Really couldn’t stand this film. My first problem was the fact that like usual Hollywood decided that Jesus and all his followers would be whitey white white, and not of dark skin like they actually were. Oh, but all the villains, or the church that doesn’t agree with Jesus, they have a bit of an olive complexion to them, what a bunch of typical Hollywood horse crap. The last forty five minutes was some very good stuff, full of a man finding out why he is the man he is and why he is also the son of god. The problem is that the first two hours were excessively dull and sleep inducing and were also extremely repetitive. In order to set up the last forty five minutes maybe an hour of that first two was actually needed. But, instead of the good story of discovery, failure, and renewal that The Last Temptation Of Christ should have been we were treated to a bloated Hollywood farce.

Chicago (2002, Rob Marshall, Germany/United States Of America) **

Didn’t like this film, and that lies with the fact that Renée Zellweger couldn’t pull off either the acting part or the singing and dancing parts. She’s not hot or pretty enough for me to actually buy into her whole dame routine, and she couldn’t carry any of the tunes enough for me to care about her character when she was singing. Catherine Zeta-Jones was decent, but again, she couldn’t pull off the singing to a fashion that I cared about. She could dance though, and I thought she pulled off the acting well enough. Richard Gere I actually thought did a good job in all his roles, he wasn’t outstanding, but he was good all around. Queen Latifah was good as well, singing wise, acting wise she was okay. John C. Reilly was outstanding, but he’s one of my favorite actors anyways. Overall it’s a decent movie, but not good or really worth your time or anything.

Wrap-Up:

This week managed to bring three great movies into the discussion. But, of those three only one is among my all-time favorites and among the films I consider to be of master work quality. Who Framed Roger Rabbit takes home the retro movie of the week honors. I’ll be back next week with five more retro capsule reviews!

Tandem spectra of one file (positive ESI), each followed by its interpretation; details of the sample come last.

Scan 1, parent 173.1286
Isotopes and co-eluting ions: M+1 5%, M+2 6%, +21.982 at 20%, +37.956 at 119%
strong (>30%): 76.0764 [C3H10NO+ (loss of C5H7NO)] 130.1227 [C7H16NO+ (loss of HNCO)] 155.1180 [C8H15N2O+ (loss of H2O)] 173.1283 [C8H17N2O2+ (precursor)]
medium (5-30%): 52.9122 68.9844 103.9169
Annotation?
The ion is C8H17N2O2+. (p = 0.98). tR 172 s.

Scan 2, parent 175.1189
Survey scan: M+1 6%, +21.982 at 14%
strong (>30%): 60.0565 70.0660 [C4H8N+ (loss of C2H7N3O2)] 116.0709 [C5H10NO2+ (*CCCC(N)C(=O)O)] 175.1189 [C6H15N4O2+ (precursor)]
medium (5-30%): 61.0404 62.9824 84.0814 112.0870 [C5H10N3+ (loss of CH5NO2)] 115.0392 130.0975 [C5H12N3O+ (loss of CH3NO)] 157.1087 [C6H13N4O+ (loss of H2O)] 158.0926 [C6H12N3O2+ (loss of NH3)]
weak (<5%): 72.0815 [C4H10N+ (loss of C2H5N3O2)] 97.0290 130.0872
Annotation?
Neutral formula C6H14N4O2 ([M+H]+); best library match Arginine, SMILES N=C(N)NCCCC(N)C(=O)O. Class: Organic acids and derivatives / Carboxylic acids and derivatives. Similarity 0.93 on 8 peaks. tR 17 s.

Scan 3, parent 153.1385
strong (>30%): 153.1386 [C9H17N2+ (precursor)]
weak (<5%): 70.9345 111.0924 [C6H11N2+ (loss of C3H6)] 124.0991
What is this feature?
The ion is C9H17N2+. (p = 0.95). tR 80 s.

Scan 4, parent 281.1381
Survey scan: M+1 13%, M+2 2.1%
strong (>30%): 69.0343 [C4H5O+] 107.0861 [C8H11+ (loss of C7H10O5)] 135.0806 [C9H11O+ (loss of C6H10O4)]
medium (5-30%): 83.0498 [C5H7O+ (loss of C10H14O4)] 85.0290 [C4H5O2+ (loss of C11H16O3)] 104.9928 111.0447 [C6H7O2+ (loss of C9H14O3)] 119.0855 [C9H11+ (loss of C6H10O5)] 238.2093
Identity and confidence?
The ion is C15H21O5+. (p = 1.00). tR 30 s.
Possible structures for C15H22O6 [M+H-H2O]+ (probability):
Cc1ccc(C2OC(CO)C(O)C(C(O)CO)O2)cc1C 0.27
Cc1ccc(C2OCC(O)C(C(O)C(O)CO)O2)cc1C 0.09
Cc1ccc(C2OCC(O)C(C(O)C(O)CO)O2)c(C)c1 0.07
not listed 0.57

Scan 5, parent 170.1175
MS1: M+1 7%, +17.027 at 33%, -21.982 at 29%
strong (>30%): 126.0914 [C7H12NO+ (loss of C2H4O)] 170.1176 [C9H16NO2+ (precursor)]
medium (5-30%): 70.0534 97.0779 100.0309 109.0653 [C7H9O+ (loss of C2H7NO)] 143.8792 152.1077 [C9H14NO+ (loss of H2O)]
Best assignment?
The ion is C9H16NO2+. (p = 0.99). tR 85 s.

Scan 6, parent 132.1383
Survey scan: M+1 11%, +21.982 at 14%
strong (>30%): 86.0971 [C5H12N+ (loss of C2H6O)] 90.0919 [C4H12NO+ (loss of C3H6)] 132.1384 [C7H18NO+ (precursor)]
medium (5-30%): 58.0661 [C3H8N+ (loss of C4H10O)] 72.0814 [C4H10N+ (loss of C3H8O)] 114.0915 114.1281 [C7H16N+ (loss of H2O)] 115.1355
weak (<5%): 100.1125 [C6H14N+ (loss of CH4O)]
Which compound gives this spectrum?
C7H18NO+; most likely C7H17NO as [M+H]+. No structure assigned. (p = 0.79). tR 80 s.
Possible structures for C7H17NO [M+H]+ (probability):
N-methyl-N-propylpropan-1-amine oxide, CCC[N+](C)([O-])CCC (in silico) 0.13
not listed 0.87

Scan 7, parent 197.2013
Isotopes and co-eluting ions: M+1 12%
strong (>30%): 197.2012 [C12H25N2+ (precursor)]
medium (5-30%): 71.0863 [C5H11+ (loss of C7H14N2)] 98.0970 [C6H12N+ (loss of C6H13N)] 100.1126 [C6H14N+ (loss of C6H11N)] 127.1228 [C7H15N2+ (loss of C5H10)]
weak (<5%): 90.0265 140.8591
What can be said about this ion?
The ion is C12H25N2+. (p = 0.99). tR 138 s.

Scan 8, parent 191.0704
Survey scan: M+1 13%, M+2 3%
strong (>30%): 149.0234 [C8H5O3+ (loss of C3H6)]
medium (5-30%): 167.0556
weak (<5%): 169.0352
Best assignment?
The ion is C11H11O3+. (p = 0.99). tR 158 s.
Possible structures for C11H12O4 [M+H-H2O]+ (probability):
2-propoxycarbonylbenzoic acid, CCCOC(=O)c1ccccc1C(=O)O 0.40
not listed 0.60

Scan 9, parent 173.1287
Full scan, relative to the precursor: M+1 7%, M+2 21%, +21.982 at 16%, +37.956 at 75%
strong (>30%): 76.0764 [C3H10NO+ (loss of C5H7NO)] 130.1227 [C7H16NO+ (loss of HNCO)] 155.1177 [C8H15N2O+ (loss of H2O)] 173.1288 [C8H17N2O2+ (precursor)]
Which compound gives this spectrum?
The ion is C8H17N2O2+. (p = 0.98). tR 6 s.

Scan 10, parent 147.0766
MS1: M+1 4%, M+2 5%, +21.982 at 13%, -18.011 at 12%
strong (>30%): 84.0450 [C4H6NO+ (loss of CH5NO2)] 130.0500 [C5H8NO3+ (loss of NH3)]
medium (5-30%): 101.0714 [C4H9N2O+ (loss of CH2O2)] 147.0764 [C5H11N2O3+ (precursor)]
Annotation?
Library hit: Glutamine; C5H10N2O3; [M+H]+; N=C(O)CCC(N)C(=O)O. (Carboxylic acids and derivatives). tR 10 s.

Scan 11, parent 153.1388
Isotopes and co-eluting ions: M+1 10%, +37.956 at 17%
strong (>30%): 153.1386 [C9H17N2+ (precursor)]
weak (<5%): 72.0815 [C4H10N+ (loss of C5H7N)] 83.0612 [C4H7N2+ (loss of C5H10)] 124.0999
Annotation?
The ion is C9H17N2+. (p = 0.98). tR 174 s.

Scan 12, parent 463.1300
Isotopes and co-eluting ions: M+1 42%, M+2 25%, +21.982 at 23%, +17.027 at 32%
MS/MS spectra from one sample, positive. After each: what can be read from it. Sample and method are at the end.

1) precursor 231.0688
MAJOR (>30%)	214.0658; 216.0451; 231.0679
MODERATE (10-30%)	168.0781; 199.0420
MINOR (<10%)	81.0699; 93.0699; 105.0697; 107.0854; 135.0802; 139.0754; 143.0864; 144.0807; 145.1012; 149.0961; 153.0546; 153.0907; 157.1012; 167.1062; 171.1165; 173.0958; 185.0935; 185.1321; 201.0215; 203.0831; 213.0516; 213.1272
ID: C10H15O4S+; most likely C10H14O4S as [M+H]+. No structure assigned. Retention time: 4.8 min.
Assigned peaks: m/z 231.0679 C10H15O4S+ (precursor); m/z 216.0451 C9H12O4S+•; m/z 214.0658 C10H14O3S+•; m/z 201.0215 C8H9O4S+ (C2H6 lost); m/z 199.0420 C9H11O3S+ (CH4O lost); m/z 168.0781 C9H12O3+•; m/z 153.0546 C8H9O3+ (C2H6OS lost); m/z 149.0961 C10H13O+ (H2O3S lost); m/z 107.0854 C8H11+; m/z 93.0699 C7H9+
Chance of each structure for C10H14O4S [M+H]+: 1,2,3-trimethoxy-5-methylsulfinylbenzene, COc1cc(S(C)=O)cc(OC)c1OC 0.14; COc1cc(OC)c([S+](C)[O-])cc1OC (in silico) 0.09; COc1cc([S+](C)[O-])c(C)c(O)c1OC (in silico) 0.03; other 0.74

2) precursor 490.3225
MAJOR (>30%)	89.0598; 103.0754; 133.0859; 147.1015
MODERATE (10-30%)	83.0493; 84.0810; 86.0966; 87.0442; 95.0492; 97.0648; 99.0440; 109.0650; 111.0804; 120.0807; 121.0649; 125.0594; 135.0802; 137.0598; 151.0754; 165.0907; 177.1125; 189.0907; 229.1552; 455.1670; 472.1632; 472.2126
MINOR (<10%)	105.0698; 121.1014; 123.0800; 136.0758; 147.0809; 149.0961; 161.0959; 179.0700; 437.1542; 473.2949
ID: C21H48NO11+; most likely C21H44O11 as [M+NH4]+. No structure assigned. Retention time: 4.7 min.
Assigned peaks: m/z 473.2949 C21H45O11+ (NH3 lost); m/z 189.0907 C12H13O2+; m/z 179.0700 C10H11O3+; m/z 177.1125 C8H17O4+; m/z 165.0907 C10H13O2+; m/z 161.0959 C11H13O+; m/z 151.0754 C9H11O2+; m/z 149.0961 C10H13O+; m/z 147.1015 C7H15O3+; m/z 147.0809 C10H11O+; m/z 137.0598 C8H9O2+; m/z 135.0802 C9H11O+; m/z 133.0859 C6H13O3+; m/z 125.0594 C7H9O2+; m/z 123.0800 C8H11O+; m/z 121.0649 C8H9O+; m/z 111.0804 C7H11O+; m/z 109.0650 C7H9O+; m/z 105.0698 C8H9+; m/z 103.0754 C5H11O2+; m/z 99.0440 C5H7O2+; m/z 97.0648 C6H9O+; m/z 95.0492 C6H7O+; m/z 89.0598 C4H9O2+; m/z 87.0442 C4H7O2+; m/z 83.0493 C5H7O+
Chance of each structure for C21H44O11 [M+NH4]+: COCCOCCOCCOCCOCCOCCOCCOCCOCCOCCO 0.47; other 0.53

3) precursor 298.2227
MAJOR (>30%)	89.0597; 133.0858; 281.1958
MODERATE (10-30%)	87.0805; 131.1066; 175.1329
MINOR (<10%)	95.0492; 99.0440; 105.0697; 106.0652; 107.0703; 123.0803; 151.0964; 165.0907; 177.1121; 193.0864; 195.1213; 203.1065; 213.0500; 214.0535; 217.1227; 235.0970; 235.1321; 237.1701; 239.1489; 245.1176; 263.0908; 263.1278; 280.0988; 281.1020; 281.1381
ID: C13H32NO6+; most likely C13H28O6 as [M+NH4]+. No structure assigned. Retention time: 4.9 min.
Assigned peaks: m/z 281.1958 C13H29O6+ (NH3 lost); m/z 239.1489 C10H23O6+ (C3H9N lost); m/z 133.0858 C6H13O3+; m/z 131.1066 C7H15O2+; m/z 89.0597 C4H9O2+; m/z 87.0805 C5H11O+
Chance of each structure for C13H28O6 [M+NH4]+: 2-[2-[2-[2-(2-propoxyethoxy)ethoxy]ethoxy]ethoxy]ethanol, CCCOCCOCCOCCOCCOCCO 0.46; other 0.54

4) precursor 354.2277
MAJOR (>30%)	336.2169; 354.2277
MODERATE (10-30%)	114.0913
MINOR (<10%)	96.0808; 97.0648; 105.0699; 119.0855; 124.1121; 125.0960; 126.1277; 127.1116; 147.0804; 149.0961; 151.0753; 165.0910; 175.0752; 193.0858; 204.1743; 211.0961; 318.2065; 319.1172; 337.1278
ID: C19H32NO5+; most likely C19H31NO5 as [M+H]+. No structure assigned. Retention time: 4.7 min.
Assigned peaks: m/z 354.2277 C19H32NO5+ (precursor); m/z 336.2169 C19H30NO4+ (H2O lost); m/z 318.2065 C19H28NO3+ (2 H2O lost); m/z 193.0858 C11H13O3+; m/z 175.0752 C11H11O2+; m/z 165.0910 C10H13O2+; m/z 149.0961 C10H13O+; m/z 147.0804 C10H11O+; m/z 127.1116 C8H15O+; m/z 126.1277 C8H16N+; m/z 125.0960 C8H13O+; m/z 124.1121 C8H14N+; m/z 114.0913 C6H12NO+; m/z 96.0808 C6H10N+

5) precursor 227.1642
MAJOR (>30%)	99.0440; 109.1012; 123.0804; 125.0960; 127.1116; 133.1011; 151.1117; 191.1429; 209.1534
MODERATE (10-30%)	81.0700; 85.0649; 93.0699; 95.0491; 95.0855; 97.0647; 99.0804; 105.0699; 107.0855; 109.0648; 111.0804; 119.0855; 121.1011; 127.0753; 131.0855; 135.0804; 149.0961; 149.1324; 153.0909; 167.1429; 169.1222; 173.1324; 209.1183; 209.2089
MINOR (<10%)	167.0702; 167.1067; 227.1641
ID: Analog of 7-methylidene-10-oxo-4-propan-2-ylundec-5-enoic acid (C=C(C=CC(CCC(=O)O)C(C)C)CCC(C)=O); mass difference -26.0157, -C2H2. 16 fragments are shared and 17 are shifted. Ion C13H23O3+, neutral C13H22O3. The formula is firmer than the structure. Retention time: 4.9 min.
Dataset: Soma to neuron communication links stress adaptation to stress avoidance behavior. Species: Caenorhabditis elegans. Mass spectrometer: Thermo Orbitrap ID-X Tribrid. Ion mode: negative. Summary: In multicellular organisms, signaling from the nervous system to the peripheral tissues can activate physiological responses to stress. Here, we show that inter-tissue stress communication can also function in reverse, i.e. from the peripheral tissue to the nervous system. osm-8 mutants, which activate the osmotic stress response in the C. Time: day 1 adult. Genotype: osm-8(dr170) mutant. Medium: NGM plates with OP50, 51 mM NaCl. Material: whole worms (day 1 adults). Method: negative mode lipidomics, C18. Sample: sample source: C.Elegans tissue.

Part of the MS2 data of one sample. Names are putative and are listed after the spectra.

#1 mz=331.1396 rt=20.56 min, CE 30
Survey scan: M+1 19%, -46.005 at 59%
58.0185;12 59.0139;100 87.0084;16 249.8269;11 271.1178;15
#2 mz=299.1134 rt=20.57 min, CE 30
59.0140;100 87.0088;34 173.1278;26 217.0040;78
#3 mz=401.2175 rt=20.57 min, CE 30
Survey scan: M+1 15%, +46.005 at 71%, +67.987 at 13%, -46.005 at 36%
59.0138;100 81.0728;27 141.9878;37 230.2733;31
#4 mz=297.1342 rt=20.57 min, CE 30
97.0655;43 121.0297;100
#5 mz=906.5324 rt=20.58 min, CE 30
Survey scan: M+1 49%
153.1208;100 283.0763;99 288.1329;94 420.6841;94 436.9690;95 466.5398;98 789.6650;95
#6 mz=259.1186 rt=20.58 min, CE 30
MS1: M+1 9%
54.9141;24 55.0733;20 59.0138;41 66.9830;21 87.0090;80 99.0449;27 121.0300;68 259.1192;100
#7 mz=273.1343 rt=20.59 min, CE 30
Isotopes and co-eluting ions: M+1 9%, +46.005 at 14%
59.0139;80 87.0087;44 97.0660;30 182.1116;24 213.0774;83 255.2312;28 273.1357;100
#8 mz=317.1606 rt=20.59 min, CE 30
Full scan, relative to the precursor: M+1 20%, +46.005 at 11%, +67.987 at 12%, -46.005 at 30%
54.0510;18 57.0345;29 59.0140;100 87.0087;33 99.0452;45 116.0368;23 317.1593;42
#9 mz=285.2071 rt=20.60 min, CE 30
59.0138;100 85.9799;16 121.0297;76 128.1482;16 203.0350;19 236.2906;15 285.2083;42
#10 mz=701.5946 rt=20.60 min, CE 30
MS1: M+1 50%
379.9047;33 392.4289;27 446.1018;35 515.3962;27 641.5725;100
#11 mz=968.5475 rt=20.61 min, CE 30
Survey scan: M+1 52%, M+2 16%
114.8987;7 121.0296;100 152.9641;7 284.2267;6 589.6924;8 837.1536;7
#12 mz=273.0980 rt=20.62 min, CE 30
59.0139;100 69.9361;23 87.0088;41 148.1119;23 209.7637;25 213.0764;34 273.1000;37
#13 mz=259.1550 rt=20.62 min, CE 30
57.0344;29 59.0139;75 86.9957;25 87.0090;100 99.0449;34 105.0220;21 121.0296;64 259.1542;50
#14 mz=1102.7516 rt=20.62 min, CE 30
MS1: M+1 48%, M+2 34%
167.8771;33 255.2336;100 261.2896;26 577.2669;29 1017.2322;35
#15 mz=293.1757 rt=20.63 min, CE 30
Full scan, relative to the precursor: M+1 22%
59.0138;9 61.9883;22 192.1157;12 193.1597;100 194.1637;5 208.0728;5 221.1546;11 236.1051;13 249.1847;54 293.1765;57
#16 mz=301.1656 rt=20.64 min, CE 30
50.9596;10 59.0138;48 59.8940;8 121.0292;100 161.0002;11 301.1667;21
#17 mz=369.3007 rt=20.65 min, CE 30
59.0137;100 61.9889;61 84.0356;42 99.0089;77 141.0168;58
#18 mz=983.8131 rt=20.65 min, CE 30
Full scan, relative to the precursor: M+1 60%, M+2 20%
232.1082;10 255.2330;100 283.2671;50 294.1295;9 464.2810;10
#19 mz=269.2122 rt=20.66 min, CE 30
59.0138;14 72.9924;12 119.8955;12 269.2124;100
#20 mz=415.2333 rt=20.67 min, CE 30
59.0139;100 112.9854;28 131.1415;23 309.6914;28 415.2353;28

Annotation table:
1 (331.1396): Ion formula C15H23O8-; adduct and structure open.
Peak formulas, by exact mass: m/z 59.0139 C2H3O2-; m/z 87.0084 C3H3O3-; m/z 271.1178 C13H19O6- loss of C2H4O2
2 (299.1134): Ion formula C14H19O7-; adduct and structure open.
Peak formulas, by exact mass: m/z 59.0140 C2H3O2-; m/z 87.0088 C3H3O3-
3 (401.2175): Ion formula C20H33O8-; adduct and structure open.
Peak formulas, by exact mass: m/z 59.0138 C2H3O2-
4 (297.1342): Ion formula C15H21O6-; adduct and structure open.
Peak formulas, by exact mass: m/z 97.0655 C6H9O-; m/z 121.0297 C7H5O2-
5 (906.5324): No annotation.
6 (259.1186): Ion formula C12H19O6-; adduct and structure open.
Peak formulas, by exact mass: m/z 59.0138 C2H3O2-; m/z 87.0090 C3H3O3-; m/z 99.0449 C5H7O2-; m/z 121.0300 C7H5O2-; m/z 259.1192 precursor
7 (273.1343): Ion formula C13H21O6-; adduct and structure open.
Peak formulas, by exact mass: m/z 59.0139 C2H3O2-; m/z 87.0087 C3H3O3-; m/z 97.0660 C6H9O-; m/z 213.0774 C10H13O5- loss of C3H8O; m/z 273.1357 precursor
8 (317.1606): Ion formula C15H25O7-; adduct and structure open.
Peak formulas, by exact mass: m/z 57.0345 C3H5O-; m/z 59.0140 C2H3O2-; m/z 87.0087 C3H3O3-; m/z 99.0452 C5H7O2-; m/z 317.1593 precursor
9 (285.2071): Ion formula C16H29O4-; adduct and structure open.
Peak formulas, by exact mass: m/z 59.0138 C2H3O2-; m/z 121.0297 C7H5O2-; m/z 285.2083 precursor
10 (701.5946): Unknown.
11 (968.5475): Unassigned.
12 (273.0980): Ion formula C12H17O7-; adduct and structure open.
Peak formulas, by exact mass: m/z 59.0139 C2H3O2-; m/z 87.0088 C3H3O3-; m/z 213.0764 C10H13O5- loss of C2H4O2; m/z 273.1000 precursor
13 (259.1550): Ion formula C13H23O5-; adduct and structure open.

Cheers,
Bill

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2 responses to “Retro Week In Cinema: April 04-10, 2013

  1. Could not agree with you less about The Last Temptation of Christ. That’s one of my favourite films, like, ever. Given how personal the project was for Scorsese, I’m a little surprised you didn’t give the film a fairer assessment.

    I get that these are just quick-hitters, but I think the film deserves a little more exploration than that – and patience. It’s important to remember, too, that it’s based on a novel – not the Biblical standing of Christ – and it evolves from that foundation in allegorical fashion. When Scorsese gives us a Christ who moves beyond the mythical lump of spiritual flesh most films treat him as, he’s entering unique territory indeed.

    I wrote about it a few years ago (cheap plug): http://canadiancinephile.com/2008/01/14/the-last-temptation-of-christ

  2. To be fair, all these reviews, or at least most of them, are from back when I only wrote a few sentences to a paragraph about a film. That being said, I still don’t like The Last Temptation, and the second time I watched it the film did even less to move me/engage me. It’s just one of those films that I don’t click with.